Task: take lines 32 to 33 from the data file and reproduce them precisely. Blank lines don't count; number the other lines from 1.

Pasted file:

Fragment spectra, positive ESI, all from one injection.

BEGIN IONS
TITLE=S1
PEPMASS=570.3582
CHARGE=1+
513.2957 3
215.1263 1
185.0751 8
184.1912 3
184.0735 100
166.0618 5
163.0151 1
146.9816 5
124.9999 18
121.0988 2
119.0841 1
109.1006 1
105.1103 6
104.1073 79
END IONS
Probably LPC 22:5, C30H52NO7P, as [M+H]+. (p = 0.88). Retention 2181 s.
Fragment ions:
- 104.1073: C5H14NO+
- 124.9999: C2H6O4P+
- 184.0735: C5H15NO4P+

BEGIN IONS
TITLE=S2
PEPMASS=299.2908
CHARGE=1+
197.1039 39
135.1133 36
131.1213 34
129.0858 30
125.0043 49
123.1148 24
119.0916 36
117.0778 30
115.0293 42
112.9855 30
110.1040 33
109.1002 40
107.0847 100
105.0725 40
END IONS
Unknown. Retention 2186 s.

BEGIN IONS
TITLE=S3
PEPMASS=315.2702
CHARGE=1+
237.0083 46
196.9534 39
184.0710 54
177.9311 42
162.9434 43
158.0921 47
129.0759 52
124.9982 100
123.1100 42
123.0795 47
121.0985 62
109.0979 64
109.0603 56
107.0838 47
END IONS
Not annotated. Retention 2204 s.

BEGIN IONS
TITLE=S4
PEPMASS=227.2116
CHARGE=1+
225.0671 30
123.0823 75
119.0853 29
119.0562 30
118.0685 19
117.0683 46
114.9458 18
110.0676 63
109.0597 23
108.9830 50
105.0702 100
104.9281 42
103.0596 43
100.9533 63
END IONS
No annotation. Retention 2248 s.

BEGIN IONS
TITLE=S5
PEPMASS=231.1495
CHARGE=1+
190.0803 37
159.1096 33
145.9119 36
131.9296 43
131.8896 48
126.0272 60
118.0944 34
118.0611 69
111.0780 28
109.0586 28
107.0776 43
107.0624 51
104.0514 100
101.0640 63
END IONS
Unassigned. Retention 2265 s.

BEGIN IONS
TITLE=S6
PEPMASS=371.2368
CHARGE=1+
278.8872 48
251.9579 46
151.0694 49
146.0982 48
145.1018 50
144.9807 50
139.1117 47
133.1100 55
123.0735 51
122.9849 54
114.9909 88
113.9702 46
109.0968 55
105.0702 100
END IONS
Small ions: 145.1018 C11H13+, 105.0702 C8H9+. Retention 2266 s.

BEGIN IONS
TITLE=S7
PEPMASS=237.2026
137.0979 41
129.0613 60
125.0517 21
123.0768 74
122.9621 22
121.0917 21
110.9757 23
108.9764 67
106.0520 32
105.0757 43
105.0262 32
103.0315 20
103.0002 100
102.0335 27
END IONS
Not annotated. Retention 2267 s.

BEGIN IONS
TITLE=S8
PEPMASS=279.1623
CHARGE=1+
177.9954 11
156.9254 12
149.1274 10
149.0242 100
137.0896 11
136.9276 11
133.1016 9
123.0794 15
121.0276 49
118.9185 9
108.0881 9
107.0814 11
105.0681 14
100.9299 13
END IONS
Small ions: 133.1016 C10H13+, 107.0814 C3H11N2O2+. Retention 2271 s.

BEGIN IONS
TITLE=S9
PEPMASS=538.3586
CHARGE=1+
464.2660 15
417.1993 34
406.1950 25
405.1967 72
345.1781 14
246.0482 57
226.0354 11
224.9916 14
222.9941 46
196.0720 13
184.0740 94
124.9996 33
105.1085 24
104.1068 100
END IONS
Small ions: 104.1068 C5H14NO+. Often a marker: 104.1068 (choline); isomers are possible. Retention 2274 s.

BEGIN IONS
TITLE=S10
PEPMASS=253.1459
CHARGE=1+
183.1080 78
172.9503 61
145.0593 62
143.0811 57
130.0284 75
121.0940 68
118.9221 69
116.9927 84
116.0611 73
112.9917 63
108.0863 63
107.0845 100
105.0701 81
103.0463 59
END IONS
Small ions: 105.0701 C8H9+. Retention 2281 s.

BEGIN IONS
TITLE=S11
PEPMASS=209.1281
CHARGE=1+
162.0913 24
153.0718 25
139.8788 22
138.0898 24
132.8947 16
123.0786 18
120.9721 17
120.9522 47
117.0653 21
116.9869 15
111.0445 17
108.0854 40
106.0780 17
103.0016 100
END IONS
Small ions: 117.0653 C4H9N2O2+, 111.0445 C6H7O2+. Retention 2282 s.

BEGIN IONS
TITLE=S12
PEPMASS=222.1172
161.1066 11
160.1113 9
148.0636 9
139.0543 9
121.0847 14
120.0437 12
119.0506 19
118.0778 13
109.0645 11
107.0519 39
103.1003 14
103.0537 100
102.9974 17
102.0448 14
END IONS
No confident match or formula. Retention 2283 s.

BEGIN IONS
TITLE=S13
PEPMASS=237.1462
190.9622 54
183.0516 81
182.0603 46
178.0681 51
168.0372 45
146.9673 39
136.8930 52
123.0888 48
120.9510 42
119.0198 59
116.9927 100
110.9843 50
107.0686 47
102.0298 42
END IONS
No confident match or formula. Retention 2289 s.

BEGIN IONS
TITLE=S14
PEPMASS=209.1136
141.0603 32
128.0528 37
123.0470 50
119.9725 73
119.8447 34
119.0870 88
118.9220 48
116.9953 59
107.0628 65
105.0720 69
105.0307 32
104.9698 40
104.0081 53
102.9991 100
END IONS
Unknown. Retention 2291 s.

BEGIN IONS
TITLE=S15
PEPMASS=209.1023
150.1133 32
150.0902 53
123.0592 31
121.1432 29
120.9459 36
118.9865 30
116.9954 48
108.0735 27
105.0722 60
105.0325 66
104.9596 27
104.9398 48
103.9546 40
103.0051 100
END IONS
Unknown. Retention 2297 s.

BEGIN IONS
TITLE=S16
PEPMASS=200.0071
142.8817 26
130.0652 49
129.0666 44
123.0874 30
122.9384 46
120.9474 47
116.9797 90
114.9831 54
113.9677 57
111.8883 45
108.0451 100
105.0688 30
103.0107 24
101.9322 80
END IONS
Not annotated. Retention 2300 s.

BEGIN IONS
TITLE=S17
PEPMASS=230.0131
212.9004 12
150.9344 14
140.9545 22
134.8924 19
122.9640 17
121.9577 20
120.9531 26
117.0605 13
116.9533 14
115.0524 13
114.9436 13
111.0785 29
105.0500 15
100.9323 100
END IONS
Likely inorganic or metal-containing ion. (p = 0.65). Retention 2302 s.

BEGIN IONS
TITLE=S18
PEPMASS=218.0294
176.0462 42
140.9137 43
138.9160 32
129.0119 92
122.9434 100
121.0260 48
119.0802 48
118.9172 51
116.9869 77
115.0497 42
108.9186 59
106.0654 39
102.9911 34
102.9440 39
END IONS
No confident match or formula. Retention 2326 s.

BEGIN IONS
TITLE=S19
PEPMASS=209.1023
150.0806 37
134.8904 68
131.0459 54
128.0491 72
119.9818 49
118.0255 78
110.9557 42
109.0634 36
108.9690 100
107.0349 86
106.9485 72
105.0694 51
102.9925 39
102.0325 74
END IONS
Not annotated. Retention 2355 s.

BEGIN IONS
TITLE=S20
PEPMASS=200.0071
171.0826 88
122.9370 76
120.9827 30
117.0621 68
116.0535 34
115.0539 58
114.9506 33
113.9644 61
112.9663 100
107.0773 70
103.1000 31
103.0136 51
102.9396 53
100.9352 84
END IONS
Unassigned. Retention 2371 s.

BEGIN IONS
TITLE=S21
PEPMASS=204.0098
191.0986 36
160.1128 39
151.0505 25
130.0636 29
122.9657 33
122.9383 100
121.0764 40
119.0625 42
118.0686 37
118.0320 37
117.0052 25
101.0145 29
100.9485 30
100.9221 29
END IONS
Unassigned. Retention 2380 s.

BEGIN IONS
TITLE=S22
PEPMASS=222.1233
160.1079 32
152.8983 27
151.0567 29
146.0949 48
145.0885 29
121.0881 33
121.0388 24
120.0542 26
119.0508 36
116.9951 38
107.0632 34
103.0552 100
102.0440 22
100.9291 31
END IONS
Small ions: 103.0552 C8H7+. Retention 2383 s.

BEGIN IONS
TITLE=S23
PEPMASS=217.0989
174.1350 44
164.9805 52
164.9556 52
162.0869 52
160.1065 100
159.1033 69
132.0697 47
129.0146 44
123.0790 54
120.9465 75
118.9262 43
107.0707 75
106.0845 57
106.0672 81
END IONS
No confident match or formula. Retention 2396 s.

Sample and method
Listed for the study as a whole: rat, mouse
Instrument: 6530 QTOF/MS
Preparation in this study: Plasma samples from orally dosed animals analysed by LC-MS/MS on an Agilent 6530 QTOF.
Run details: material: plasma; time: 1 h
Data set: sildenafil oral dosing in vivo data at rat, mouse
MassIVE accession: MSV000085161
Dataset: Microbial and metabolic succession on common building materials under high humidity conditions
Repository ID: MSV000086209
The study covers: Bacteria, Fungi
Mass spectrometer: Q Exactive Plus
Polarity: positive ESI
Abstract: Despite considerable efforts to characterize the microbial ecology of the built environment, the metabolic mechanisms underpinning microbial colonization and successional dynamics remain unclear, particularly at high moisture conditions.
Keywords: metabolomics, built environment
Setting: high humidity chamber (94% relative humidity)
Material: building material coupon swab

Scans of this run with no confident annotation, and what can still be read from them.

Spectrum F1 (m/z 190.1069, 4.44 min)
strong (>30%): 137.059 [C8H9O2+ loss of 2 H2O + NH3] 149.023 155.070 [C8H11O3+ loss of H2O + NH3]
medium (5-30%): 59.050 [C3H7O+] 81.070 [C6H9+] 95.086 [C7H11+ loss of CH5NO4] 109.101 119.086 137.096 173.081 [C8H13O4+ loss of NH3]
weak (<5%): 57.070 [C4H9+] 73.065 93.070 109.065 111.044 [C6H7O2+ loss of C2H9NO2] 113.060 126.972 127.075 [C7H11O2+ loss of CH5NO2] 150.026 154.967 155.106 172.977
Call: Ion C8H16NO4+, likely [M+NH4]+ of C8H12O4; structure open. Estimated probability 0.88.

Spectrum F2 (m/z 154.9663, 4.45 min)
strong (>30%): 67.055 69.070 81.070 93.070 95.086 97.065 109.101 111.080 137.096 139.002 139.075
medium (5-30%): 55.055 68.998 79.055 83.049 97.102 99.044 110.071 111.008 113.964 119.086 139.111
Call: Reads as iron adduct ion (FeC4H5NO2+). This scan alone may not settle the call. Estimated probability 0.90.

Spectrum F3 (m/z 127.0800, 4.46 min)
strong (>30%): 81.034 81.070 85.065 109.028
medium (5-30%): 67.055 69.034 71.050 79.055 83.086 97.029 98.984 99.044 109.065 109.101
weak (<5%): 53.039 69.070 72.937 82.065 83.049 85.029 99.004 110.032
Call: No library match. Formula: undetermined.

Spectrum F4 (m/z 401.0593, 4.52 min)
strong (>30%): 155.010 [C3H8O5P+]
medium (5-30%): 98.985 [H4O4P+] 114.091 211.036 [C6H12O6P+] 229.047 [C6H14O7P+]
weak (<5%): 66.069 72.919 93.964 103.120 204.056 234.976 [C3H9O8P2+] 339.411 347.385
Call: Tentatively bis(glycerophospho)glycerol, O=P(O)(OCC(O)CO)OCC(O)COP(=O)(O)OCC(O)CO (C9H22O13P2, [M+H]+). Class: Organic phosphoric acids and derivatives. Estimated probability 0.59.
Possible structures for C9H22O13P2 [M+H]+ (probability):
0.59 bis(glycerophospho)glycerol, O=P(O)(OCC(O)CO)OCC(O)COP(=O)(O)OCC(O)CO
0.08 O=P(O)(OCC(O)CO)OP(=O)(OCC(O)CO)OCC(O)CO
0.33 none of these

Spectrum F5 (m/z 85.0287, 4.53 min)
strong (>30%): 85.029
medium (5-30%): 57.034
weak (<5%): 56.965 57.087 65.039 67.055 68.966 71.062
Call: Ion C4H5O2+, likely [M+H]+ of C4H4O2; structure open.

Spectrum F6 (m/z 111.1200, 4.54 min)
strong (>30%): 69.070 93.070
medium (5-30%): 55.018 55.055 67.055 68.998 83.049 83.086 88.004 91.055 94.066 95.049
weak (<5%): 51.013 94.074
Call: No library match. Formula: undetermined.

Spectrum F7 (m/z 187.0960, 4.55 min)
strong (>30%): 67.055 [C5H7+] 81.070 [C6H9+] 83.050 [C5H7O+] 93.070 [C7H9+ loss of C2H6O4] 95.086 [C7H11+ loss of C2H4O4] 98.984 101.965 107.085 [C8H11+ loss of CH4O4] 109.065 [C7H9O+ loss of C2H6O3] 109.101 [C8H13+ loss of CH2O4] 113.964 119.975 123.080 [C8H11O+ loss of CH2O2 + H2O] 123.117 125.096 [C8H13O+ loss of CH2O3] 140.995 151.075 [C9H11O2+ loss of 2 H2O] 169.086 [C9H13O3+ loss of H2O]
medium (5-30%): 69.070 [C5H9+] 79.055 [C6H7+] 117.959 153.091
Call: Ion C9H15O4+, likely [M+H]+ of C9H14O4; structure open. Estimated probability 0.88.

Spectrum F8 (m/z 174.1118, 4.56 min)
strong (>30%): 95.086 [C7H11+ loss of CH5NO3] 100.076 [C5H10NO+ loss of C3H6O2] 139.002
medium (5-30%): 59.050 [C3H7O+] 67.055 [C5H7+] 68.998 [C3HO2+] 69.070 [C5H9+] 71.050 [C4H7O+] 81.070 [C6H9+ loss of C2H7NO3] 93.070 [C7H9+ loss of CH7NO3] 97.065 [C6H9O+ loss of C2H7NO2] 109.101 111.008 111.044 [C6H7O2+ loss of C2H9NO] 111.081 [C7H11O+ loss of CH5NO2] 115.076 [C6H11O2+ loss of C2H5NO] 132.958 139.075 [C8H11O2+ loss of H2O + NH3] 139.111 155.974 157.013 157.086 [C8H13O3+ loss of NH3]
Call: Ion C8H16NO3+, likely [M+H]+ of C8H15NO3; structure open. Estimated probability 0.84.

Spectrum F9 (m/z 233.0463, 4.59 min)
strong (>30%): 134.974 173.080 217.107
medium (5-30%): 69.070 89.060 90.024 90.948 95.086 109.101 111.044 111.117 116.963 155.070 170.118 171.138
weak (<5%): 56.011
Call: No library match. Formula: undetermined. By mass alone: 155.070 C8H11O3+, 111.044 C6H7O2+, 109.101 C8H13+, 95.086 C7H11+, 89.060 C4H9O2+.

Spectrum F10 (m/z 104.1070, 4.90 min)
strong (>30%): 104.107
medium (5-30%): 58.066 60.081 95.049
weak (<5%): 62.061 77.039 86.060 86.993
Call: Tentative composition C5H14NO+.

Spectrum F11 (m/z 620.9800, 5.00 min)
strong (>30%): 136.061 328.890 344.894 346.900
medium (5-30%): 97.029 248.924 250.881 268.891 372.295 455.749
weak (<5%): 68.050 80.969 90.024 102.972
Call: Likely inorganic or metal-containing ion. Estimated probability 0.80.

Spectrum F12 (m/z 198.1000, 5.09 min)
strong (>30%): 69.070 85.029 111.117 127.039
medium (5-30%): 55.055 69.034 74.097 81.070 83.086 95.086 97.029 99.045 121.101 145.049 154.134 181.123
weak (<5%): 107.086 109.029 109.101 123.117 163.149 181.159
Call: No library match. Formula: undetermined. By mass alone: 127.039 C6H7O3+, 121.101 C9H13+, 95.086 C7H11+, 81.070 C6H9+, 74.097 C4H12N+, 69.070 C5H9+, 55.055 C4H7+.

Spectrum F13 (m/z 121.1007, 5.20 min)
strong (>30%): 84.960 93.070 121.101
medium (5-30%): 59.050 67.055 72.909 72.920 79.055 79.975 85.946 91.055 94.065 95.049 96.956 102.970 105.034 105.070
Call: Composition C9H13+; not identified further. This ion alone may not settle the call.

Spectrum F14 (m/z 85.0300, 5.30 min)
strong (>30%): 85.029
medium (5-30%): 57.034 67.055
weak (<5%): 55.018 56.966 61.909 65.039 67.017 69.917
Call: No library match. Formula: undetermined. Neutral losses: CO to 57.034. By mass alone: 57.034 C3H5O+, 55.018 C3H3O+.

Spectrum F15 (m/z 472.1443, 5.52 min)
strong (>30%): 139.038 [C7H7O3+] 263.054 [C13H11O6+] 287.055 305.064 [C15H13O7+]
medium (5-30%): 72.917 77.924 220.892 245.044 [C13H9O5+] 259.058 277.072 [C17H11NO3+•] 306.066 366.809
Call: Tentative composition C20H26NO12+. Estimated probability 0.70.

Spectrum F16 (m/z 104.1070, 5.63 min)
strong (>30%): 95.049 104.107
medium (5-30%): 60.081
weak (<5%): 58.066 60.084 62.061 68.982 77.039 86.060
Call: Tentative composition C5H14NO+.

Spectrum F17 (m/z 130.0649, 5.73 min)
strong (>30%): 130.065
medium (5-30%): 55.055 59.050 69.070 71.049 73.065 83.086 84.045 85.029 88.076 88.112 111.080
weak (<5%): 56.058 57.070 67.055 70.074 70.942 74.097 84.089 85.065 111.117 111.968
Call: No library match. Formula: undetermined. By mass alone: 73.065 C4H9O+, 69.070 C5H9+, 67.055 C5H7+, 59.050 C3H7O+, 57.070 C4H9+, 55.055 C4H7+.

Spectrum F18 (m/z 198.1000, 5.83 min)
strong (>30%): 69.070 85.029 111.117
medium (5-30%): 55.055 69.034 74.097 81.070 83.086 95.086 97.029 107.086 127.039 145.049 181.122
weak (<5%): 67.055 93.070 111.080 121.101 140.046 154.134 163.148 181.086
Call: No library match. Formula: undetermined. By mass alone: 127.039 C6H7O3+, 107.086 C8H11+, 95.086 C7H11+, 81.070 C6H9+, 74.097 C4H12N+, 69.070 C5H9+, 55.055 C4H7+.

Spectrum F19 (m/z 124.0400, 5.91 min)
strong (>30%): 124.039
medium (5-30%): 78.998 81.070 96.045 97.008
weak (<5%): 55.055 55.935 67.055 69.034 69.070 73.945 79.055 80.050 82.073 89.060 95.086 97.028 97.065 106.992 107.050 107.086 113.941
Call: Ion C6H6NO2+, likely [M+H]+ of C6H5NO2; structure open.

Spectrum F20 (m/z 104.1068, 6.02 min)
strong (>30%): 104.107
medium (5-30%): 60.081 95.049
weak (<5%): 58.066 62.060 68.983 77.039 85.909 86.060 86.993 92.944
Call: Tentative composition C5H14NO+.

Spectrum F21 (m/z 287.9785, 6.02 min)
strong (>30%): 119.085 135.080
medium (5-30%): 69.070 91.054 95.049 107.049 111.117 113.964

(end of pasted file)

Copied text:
131.1213 34
129.0858 30